Our 10 Favorite Nature Books
Posted on March 22 2019
Spring brings new beginnings, and we couldn't be more excited. In anticipation of our favorite season, we have been revisiting our collection of nature-related books. In no particular order, here are our top ten. This was a nearly impossible list to make, and surely we left out tons of classics, but these are our current personal favorites.
We have added links to the books from some of our favorite small bookstores. Since a few of the titles are out of print, you might have to search around a little to find them. When in doubt, support your local bookstore.
1. Stalking the Wild Asparagus by Euell Gibbons
- First published in 1962, this is the classic American guide to foraging and living off the land. It has been beautifully reissued by Alan C Hood & Company
- Here is a link to a review and profile of the author from the April 6, 1968 issue of The New Yorker.
2. How to Read Water - Clues and Patterns from Puddles to the Sea - by Tristan Gooley
- Gooley has written six prior books, all of which surely belong on this list as well. You can't go wrong with any of his titles, but we found How to Read Water especially interesting since we live by the sea.
3. A Field Guide to Wildflowers by Roger Tory Peterson and Margaret McKenny
- Part of the original Peterson Field Guide Series, this book was first published in 1968. There have been many updates since then, but the original is still our favorite.
4. A Beachcomber's Botany - An Illustrated Handbook of New England Shore Plants and Seaweeds - with Essays and Comments by Loren C Petry and Illustrations and Captions by Marcia G. Norman
- First of all, the author's last name is too perfect. He clearly had no choice but to become a scientist.
- This is a beautiful book, published in 1963 and again in 1968, with pertinent essays about the seaside and conservation. Our favorite chapter is At the Edge of the Salt Marsh.
5. The Illustrated Book of Trees - the Comprehensive Field Guide to More than 250 Trees of Eastern North America- by William Carey Grimm
- From the forward, "Man will live a fuller, happier life if he knows the trees that abound by his home. As one scans the bark, the twig, the leaf, he feels the life about him. The forest becomes a living dynamic force to the person who acquaints himself with its individual members..."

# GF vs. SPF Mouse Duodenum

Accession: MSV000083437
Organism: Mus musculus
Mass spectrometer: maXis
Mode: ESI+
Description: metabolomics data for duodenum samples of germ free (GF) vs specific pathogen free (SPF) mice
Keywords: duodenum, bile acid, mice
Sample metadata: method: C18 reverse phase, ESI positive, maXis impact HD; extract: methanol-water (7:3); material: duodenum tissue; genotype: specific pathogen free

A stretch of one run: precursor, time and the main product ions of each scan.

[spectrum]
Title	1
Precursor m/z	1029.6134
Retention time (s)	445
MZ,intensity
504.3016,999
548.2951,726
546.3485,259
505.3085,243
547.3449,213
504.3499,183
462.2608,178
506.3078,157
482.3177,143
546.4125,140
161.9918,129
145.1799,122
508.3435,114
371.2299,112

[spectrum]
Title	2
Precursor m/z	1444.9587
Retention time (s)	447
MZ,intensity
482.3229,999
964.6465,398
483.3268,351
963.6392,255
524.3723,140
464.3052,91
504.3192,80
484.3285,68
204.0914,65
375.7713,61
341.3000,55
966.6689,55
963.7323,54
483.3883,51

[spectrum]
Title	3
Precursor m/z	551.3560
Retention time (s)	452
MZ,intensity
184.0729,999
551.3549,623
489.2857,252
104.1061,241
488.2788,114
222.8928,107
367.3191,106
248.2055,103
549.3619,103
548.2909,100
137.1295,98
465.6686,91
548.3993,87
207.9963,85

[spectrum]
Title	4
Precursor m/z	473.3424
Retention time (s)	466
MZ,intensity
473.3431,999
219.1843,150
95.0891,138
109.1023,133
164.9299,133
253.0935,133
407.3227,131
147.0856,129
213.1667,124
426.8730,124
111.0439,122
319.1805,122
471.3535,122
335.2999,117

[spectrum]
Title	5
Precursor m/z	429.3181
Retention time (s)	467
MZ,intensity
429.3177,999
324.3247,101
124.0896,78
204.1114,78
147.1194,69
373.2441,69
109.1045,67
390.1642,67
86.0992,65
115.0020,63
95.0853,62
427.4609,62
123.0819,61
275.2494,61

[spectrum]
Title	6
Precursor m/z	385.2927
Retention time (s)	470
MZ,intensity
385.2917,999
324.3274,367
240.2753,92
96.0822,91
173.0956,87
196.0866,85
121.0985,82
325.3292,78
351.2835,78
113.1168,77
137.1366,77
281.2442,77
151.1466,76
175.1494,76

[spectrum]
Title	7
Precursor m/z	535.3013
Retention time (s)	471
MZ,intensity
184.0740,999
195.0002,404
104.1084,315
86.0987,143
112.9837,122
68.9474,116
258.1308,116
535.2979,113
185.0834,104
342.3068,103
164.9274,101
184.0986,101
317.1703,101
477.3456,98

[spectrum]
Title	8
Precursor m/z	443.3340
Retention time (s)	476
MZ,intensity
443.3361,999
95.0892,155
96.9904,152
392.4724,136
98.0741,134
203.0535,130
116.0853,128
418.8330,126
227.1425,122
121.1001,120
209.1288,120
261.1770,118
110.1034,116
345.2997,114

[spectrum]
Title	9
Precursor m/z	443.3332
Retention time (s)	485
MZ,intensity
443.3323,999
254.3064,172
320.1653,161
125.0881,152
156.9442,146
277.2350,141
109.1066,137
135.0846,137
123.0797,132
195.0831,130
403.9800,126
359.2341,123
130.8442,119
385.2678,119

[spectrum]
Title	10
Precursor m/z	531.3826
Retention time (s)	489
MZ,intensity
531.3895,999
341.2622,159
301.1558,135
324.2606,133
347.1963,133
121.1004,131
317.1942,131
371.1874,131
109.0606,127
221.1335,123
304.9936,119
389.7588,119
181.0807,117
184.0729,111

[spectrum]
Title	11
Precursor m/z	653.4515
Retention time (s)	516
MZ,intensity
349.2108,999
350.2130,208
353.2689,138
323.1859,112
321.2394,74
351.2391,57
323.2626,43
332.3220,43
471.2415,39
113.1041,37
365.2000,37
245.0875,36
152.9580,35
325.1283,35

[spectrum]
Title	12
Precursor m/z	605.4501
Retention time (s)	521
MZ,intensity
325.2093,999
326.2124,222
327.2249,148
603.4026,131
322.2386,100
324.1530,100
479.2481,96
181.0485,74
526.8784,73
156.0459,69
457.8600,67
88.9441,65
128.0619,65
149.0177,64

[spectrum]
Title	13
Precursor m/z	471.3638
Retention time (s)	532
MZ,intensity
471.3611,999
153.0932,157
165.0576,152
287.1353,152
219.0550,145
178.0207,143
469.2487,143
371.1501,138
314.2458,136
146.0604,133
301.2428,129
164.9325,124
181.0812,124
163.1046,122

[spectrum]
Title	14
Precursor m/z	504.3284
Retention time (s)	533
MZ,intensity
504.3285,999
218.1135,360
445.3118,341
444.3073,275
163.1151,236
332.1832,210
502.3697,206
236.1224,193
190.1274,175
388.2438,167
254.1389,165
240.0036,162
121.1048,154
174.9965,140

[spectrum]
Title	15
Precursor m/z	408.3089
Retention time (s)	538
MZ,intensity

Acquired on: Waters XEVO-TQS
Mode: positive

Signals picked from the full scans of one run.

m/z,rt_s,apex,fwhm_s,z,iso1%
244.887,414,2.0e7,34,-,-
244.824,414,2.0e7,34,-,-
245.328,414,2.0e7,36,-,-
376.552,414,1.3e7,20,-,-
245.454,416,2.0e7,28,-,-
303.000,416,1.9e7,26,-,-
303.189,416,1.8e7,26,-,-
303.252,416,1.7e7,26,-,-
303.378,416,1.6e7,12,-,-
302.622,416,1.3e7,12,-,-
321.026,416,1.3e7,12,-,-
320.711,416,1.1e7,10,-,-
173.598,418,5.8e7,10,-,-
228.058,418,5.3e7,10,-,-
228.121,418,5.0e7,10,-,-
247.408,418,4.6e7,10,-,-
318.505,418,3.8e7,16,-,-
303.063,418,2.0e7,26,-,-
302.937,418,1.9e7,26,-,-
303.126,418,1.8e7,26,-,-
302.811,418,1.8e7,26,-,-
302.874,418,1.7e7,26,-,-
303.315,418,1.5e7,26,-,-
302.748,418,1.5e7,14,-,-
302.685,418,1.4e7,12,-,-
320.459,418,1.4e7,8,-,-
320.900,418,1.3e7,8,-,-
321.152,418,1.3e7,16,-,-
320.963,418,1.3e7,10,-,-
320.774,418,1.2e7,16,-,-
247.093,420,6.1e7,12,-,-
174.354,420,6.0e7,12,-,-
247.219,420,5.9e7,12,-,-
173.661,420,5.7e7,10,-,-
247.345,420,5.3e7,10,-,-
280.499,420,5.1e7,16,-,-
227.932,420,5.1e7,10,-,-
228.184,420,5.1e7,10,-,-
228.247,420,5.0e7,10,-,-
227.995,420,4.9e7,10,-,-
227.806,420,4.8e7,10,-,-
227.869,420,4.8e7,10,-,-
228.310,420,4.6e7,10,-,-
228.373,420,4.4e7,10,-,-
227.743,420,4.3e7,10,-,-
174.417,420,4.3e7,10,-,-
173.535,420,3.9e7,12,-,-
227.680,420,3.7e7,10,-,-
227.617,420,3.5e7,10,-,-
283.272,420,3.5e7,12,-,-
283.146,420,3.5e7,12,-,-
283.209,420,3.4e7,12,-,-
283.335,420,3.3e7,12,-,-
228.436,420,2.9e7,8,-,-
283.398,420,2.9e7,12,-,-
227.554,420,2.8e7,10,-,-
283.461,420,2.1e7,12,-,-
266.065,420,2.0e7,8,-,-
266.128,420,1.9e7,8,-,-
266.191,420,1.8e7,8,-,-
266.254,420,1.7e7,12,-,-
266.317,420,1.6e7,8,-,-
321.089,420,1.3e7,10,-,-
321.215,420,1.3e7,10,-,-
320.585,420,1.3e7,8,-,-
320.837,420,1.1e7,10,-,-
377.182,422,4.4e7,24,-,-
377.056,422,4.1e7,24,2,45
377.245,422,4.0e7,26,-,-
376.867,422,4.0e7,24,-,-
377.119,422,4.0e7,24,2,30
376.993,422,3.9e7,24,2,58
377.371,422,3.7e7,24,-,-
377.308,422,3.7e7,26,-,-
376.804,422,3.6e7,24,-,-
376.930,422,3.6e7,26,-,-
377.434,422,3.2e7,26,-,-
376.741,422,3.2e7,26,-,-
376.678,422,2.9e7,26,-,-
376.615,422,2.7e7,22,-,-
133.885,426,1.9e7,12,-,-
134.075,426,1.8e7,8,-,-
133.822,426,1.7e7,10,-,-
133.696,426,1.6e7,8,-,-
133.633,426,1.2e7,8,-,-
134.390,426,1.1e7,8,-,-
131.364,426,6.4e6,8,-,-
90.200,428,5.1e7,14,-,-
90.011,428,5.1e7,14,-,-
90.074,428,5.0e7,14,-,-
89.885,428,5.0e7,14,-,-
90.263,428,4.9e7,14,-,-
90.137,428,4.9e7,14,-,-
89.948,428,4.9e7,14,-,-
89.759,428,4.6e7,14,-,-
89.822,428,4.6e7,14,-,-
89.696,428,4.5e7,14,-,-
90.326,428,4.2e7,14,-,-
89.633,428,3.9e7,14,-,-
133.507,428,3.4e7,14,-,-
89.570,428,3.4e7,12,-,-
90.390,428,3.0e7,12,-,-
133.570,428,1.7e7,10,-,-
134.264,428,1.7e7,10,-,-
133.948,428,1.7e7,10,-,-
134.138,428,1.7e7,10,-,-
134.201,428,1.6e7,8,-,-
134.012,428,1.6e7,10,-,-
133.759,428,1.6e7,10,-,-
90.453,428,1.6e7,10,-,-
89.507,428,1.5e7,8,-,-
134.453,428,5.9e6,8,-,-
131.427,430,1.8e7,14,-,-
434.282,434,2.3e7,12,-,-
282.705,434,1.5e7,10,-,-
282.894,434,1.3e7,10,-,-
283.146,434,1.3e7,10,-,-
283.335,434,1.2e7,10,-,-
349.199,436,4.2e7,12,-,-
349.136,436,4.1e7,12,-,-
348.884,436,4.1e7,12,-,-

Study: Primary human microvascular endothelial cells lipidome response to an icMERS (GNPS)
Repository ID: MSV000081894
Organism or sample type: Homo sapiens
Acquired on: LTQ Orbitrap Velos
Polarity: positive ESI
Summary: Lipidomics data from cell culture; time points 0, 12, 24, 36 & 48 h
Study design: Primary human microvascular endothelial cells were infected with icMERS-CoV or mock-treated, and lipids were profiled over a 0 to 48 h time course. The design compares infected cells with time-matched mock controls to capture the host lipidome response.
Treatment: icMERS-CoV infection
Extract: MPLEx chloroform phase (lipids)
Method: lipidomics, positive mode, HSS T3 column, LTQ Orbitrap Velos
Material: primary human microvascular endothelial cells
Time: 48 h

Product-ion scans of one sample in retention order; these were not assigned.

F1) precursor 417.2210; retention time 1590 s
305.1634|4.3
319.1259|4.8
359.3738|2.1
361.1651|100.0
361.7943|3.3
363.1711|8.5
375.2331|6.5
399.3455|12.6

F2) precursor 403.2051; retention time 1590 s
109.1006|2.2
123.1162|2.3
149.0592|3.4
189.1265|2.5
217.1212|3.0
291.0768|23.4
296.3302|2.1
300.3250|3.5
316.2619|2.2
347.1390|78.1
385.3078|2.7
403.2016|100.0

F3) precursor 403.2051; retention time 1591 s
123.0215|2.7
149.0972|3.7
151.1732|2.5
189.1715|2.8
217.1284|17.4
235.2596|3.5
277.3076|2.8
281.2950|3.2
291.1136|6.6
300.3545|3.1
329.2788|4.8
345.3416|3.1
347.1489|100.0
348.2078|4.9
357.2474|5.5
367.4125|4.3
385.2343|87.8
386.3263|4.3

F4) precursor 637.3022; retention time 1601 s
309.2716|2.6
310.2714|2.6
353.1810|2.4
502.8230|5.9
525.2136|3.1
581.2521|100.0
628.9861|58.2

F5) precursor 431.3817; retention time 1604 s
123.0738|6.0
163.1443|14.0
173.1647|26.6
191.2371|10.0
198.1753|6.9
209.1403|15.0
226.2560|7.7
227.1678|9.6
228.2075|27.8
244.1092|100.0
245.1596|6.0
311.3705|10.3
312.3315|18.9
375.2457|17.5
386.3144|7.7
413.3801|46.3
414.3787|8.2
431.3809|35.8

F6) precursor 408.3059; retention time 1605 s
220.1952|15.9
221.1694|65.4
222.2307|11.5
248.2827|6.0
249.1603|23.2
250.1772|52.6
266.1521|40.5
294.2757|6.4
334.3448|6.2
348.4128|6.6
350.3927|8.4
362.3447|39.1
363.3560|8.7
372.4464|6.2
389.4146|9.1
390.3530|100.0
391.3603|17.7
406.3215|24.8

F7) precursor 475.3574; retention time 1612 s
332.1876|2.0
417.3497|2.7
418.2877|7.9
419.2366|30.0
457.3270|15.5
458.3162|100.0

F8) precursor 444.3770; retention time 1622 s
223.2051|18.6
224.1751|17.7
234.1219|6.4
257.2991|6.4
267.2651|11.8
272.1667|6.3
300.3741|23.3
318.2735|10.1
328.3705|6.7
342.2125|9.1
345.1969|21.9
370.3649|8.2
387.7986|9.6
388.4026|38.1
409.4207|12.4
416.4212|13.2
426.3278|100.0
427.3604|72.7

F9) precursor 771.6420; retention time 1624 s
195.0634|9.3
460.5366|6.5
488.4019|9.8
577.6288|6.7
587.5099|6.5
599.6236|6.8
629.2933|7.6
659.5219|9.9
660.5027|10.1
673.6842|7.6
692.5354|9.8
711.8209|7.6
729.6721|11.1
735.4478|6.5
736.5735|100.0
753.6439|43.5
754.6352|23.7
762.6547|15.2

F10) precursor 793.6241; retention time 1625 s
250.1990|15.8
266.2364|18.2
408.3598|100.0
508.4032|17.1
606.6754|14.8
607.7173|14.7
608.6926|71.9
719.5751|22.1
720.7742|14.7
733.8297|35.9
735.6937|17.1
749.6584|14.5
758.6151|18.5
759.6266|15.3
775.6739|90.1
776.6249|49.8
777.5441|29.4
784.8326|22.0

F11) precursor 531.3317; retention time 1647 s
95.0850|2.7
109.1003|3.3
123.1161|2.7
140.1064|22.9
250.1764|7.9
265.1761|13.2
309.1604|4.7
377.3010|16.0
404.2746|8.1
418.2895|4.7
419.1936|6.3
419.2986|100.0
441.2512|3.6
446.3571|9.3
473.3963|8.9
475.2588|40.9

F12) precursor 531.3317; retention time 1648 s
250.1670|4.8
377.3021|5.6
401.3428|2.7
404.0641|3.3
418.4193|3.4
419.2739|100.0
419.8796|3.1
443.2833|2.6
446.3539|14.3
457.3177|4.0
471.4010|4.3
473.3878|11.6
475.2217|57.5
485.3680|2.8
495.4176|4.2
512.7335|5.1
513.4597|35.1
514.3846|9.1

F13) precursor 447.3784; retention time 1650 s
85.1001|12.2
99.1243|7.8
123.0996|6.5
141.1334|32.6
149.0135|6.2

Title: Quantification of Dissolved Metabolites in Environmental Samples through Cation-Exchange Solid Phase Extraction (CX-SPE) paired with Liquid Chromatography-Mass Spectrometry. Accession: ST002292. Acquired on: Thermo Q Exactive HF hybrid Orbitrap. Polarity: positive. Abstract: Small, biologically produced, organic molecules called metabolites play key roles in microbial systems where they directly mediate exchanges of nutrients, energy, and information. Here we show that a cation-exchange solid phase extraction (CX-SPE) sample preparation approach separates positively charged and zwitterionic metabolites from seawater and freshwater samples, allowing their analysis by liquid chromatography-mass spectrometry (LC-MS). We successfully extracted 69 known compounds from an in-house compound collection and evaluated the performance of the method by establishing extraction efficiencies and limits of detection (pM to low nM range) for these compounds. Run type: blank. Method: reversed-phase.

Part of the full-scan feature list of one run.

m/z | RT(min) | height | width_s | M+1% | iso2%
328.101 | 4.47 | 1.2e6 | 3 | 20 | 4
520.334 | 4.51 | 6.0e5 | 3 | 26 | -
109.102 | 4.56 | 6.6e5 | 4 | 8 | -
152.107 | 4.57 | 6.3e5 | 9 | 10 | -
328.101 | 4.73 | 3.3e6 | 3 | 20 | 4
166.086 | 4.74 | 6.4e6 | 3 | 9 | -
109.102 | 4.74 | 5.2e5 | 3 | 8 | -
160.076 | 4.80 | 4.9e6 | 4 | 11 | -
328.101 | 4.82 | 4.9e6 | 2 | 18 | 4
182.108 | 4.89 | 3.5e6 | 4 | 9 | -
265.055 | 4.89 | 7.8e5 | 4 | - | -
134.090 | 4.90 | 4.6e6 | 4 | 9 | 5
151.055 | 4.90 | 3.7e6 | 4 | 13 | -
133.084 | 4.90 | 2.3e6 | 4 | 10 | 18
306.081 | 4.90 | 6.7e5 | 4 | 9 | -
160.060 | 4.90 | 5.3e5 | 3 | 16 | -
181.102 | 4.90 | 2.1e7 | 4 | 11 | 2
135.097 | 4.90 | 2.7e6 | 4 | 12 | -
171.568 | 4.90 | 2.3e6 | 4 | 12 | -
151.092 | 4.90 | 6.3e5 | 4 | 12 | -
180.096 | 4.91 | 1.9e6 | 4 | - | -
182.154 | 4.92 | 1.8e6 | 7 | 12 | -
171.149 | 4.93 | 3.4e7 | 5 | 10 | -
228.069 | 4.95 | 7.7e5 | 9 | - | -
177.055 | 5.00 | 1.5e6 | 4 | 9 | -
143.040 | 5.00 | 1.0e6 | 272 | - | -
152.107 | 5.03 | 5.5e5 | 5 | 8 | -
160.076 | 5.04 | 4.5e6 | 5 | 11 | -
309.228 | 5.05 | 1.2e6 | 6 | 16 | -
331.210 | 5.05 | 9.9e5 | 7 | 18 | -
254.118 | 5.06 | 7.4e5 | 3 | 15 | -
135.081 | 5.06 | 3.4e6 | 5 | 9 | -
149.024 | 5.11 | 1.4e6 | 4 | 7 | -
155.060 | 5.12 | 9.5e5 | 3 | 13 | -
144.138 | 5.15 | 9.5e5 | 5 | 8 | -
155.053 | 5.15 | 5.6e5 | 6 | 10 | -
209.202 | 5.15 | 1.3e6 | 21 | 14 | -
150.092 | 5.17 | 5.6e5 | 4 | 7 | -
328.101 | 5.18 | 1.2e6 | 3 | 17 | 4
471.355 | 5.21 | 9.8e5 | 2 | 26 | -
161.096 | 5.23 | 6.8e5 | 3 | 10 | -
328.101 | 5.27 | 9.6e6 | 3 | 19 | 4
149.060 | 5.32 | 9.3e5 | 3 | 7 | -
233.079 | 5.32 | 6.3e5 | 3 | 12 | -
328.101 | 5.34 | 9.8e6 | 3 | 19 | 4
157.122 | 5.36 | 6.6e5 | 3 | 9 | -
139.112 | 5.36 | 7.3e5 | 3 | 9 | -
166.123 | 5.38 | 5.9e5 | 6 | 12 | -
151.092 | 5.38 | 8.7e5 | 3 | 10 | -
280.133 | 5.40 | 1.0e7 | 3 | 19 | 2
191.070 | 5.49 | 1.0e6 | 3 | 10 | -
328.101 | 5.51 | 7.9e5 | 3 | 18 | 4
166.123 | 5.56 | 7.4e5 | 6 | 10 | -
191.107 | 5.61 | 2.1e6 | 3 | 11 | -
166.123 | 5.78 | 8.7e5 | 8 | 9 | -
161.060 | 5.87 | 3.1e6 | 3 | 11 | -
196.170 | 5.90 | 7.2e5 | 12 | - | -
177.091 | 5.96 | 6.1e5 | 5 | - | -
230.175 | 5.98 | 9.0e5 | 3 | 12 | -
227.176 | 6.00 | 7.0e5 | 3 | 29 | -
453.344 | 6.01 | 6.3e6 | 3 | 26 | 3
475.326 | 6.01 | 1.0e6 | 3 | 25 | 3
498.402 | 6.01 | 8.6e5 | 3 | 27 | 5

- For excellent tree-related fiction see also The Overstory by Richard Powers. Here is a great review. We also enjoyed The Signature of All Things by Elizabeth Gilbert
6. Bizarre Botany by Christina Harrison and Lauren Gardiner
- Published by Kew Royal Botanic Gardens in England, this wry, alphabetically organized book is overflowing with interesting facts about plants, food, and grasses, and about botanists and botanical history.
- One of our favorite bits falls under the letter M, which in this case is for: "Magical Mandragora.... While it's roots were perhaps viewed with suspicion, its fruits were called 'apples of love', and in some stories they are used to create love potions. Make of that what you will."
7. The Complete Wilderness Paddler by James West Davidson and John Rugge
- A detailed, working handbook on planning, outfitting, and conducting a canoe trip. Map reading, portaging, camping; how to read water, wind and current on lakes and rivers; tactics, strategy and strokes for all conditions of still and whitewater canoeing.
8. Sisters of the Earth - Women's Prose and Poetry About Nature - edited and with a preface by Lorraine Anderson
- From the preface, "To me, the story most worth telling.... has to do with the earth, and with the relationship to it of the one species that while utterly reliant on it, has nonetheless seemed bent on, or perhaps just oblivious to, its destruction. If we're to give our endangered planet the time and space to heal, we must begin to see nature not just as a backdrop against which the human drama is enacted, but as an integral part of our lives..."
9. Searching for Stars from an Island in Maine by Alan Lightman
- A Harvard and MIT educated theoretical physicist, Lightman has vacationed on the same Maine island for over 20 years. One night, while gazing at the stars from his rowboat on the bay, he was suddenly gripped by his realization that we are all one with the universe. This book is an exploration of his epiphany and his subsequent attempts to reconcile this newfound understanding with his lifetime of scientific training.
10. Gods of the Morning - A Bird's-eye View of a Changing World by John Lister-Kaye
- A lifelong naturalist, conservationist, and bird lover, Lister-Kaye has transformed his family home in the Scottish Highlands into a world-renowned wildlife center, the Aigas Field Center. We are planning a trip there soon.
- Read this article in Audobon Magazine about birdpunks.
And of course, we mustn't forget to include Gerald Durrell's ultimate naturalist trilogy/hilarious family drama/coming of age stories - if you haven't watched The Durrells in Corfu on PBS, you should probably do so immediately.